The recently announced Dustoff electric motorcycle is taking a new approach compared to most electric motorcycle designs. Instead of picking a single niche, it is hoping to become a platform for building a wide range of off-road and street-legal electric motorcycles.
Dustoff Motorcycles debuts new platform
The Dustoff is the work of Michel Riis, an ex-Yamaha Advanced Labs industrial designer and former Danish Flat Track racing champion.
The last time we covered Riis’ work, it was for the beautiful Switch eSCRAMBLER electric motorcycle line that he helped develop.
Now, he’s teamed up with a new partner — Danish design studio BWD — to create the Dustoff platform.
The Dustoff platform is designed to be simple and minimalist to allow riders as well as its designers to make modifications for different types of riding.
The first units will be intended for off-road use, which is a common strategy that allows electric motorcycle startups to avoid long and costly homologation certification. In fact, that’s how Zero Motorcycles got its start before it eventually switched to street-legal electric motorcycles.
Michel hasn’t shared the final motor power level with us but claims that it will be in the range of typical 150-200cc gas bikes. The motor appears to be a centrally mounted unit with a single reduction chain-drive.
The Dustoff electric motorcycle is currently still in prototype form and undergoing rigorous testing to vet the design and performance.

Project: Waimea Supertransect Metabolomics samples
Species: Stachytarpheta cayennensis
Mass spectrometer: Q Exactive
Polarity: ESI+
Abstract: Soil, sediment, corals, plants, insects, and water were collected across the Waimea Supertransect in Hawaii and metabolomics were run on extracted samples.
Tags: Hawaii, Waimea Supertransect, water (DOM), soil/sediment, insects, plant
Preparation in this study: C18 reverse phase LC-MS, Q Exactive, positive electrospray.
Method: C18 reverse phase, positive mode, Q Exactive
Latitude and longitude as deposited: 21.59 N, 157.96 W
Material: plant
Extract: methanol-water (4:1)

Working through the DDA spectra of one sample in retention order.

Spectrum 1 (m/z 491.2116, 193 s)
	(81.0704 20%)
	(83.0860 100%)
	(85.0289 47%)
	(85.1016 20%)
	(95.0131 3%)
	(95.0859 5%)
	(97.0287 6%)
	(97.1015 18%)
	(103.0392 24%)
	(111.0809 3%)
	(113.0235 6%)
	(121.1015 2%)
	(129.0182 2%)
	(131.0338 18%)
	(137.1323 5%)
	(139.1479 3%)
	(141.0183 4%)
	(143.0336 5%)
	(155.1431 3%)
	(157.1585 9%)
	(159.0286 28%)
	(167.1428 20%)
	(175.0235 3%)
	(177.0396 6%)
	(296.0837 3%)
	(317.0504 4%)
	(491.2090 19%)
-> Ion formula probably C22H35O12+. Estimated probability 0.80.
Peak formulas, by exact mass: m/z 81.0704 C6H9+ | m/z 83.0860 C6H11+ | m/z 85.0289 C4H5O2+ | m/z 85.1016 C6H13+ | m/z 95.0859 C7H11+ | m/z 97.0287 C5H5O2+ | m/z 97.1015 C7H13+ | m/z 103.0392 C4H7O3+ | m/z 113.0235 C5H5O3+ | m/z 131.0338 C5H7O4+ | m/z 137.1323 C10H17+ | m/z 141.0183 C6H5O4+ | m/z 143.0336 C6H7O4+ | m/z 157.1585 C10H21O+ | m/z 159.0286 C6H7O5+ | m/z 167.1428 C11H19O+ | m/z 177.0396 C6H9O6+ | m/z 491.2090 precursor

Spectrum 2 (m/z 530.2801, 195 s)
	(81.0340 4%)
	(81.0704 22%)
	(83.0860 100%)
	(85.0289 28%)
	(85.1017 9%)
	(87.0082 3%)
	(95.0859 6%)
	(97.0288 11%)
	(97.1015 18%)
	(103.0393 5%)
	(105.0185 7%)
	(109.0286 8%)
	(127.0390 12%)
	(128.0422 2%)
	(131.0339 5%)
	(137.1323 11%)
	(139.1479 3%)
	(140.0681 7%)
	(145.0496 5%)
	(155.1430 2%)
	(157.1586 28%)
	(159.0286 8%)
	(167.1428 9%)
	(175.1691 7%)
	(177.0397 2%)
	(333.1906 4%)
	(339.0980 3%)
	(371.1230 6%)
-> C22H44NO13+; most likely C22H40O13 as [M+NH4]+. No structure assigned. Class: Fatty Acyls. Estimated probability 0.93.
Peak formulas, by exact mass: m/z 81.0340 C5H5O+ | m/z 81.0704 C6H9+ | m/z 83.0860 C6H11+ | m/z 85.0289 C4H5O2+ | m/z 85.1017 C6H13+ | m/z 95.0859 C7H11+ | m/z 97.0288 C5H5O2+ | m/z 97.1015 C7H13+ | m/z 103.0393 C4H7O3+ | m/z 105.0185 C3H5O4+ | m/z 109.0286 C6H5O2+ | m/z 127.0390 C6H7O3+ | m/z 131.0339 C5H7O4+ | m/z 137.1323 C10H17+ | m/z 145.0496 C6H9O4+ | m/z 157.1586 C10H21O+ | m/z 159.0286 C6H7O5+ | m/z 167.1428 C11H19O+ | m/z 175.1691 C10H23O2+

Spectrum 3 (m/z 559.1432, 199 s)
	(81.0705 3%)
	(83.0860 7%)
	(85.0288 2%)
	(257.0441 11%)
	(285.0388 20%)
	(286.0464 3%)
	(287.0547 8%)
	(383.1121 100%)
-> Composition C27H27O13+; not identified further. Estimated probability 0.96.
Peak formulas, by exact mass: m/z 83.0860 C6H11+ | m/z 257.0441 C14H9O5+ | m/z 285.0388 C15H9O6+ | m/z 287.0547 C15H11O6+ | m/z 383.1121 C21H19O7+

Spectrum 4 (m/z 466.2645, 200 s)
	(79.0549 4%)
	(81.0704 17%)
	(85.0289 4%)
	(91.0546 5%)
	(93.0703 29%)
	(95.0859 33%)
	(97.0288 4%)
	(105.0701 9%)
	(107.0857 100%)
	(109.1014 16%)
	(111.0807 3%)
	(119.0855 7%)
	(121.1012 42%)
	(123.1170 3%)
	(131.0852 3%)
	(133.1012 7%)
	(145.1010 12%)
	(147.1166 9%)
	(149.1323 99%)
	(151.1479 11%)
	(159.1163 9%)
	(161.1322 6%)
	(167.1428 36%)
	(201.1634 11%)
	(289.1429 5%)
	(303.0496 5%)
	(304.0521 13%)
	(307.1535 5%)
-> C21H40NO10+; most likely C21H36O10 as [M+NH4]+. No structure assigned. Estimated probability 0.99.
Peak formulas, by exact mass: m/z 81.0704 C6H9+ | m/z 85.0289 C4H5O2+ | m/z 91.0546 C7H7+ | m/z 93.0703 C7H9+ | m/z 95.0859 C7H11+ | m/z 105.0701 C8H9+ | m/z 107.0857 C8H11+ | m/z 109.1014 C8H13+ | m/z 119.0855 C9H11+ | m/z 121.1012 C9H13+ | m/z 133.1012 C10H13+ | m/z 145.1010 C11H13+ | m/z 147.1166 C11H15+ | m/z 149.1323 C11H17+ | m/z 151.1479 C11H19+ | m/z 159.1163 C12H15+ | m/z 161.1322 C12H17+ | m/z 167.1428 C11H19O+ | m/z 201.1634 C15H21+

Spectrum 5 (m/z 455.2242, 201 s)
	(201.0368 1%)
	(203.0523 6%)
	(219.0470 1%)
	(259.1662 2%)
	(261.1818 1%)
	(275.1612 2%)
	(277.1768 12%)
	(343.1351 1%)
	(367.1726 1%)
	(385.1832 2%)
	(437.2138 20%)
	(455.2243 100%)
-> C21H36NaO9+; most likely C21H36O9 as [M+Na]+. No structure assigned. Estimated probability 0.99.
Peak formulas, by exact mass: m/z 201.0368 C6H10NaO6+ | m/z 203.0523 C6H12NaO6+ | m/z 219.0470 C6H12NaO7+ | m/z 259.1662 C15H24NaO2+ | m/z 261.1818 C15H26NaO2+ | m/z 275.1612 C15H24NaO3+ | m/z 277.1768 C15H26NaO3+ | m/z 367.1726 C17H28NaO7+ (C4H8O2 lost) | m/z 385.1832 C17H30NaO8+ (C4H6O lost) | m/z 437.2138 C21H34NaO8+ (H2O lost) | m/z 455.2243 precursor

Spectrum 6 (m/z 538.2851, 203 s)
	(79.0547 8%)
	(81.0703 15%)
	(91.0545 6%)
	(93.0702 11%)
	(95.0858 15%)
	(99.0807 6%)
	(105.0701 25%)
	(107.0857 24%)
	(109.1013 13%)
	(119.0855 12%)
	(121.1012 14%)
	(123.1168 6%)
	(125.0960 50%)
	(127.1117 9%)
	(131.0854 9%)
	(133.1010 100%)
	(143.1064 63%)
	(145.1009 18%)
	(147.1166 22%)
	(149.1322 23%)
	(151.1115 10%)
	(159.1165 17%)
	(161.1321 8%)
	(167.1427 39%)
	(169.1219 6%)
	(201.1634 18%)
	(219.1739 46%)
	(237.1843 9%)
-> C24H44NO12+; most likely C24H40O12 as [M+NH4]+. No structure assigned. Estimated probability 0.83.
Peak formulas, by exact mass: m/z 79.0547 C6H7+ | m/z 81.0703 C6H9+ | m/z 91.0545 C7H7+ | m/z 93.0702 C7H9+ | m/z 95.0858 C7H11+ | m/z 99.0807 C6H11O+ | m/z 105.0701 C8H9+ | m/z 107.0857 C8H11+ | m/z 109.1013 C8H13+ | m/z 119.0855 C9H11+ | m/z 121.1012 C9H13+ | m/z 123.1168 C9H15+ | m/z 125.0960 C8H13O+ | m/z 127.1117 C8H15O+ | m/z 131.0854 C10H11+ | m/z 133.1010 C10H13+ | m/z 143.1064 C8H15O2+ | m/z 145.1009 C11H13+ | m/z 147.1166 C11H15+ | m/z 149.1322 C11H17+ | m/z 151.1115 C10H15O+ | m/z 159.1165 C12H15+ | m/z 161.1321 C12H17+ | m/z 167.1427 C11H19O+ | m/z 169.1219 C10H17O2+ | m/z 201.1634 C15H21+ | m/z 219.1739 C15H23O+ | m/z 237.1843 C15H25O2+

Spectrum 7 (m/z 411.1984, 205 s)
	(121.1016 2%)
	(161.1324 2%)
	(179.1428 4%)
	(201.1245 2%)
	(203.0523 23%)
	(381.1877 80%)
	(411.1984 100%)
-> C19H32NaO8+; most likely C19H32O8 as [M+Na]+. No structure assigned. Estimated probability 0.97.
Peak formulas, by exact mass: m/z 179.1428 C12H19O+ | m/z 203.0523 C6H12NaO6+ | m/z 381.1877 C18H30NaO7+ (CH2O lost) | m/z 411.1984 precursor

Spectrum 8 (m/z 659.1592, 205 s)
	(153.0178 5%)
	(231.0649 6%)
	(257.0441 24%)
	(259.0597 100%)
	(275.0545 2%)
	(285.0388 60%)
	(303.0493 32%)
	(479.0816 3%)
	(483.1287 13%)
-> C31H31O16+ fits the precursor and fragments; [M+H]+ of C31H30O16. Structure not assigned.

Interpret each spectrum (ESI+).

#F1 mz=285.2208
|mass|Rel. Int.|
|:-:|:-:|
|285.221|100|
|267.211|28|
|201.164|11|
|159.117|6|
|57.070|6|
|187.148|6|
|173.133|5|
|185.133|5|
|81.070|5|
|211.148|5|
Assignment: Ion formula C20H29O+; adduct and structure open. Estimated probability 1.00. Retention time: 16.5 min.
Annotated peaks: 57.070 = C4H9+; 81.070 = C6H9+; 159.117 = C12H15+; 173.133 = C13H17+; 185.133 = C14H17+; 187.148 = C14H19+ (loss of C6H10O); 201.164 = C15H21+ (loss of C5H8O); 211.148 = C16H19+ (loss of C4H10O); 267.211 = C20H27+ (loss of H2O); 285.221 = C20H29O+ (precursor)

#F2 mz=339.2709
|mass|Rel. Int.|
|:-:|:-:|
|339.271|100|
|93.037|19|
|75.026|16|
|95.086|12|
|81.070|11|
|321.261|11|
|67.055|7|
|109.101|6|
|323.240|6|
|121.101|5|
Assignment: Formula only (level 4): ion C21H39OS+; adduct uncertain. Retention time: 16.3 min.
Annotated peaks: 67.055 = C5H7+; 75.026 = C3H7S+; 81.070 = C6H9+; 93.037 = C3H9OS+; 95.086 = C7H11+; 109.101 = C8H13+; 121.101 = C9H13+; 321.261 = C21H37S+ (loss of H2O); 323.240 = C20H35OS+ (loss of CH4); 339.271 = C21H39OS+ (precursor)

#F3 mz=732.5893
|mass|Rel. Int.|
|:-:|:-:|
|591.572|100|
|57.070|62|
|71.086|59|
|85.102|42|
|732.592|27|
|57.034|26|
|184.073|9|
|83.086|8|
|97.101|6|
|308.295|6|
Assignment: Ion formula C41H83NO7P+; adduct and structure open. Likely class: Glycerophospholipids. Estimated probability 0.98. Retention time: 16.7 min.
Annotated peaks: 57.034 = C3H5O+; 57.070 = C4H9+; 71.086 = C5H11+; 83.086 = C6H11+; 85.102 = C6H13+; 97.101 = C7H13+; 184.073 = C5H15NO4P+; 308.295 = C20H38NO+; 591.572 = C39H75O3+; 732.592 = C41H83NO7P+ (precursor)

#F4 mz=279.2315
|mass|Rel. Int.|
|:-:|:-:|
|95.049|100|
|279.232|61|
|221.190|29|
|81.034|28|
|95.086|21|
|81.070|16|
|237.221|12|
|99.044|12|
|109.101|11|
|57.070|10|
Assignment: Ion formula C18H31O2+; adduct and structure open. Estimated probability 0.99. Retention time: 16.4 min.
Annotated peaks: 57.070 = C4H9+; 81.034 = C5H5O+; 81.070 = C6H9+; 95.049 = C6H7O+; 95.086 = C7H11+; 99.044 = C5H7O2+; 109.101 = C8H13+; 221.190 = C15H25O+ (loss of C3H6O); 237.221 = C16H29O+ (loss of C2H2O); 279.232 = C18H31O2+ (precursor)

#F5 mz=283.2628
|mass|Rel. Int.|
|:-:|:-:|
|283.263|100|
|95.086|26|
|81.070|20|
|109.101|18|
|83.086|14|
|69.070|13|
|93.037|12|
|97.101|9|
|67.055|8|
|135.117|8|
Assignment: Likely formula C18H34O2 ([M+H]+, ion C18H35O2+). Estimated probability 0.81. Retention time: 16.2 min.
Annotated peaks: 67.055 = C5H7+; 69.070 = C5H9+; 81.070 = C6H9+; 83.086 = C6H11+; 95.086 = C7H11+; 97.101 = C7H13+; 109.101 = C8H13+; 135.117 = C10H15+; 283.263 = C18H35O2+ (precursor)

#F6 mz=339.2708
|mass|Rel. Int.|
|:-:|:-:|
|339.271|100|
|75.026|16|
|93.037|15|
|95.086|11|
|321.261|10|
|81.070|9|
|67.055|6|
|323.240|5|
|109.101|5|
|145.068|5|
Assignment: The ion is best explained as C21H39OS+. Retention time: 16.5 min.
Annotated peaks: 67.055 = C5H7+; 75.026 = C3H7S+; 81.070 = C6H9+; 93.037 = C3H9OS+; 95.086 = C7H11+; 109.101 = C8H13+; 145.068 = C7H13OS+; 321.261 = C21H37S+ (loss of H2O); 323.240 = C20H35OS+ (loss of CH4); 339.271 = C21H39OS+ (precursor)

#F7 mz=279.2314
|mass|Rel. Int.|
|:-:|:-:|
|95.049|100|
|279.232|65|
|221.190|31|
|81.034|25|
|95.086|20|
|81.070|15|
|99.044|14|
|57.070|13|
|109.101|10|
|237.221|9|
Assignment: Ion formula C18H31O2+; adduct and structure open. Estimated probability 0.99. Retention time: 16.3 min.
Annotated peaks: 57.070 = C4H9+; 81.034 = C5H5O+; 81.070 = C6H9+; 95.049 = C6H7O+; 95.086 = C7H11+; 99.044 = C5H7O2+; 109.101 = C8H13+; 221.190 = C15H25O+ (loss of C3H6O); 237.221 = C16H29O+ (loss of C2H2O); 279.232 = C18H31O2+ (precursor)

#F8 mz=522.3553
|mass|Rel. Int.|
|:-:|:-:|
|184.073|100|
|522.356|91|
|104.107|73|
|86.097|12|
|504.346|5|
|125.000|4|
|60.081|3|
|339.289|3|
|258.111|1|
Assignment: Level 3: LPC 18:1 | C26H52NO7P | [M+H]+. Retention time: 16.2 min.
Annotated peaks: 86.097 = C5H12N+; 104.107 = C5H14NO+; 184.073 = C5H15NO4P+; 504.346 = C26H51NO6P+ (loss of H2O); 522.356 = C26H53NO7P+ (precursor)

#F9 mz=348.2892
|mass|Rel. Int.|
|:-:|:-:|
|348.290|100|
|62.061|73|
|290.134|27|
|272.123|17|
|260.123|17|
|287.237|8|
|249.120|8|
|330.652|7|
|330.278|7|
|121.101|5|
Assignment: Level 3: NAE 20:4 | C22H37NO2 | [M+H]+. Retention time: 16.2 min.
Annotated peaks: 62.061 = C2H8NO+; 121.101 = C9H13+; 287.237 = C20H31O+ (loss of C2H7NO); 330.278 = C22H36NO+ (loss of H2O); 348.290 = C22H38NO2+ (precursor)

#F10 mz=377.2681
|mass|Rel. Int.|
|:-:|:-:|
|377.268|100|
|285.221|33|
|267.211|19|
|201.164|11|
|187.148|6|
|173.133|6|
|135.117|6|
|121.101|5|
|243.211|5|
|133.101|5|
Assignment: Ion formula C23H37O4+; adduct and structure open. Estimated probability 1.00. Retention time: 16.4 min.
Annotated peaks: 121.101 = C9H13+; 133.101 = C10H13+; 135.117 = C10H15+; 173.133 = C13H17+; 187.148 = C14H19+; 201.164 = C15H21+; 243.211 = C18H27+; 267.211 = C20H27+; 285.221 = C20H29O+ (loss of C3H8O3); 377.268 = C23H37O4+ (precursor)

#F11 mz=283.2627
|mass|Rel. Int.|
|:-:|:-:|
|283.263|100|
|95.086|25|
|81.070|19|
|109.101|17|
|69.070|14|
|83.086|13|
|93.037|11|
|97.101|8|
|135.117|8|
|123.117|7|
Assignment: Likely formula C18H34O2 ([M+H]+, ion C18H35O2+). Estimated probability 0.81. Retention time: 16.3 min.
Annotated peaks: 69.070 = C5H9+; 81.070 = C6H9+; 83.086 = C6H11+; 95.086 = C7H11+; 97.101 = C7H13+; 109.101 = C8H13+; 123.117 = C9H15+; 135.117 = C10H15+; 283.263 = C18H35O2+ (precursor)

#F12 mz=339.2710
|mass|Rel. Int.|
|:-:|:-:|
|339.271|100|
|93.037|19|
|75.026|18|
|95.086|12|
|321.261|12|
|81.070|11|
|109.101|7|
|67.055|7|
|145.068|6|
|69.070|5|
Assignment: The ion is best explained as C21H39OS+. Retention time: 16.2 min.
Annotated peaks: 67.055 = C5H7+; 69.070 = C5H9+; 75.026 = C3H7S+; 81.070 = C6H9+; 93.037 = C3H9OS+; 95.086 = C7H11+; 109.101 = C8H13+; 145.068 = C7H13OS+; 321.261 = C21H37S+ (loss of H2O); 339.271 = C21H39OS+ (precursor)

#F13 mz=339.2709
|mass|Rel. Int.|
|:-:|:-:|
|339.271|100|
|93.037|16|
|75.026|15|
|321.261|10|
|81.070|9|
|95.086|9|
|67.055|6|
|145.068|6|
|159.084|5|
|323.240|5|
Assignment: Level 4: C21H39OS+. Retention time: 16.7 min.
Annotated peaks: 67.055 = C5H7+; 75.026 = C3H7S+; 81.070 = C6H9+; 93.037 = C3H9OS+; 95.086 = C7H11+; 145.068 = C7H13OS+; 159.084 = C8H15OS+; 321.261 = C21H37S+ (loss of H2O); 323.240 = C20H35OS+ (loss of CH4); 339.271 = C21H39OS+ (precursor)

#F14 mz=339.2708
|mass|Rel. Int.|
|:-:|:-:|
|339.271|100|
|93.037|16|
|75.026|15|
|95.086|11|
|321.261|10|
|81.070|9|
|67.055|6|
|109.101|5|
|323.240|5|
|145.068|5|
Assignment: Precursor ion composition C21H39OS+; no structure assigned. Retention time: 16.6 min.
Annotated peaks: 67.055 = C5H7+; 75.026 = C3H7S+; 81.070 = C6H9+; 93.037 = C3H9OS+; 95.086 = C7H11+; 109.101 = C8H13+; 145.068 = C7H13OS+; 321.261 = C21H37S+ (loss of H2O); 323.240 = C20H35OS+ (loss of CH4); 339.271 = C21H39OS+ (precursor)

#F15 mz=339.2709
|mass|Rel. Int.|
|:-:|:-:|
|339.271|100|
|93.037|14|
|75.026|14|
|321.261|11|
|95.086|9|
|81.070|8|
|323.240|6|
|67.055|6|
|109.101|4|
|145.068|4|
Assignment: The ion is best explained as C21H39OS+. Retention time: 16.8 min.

As Michel explained:
“I am a former Speedway rider and see a huge potential for electric motorcycles in flattrack. Our goal is to have a street legal version on the street later this year. Now we are doing the ‘not legal’ version to test our bike and make sure it performs well under extreme conditions. Our dream is to make a low cost bike you can use as a commuter and also do small upgrades/changes to take it to the local dirt track or to the woods.”
When Riis says “low cost,” he means it. Most true electric dirt bikes such as the KTM Freeride E-XC start far north of US$8,000. Riis’ goal is to have the final price tag of the Dustoff reach $6,000-$7,000.
I think this is a wise strategy to create a fairly universal platform for an economical electric motorcycle, and then use that to modify it for various purposes.
In a broader sense, this is something Zero already does. Their FX/FXS platform serves both as an off-road and on-road platform, as does the S/SR/DS/DSR platform. That allows Zero to have eight different electric motorcycles in their current lineup despite just three platforms (including the SR/F and SR/S).
While it’s a bit early to judge the Dustoff from a technical perspective, Riis has shown that he has the design experience to build enticing electric motorcycles from his previous partnerships. Now we just need to see if he can actually bring this one to market in late 2020 like he hopes.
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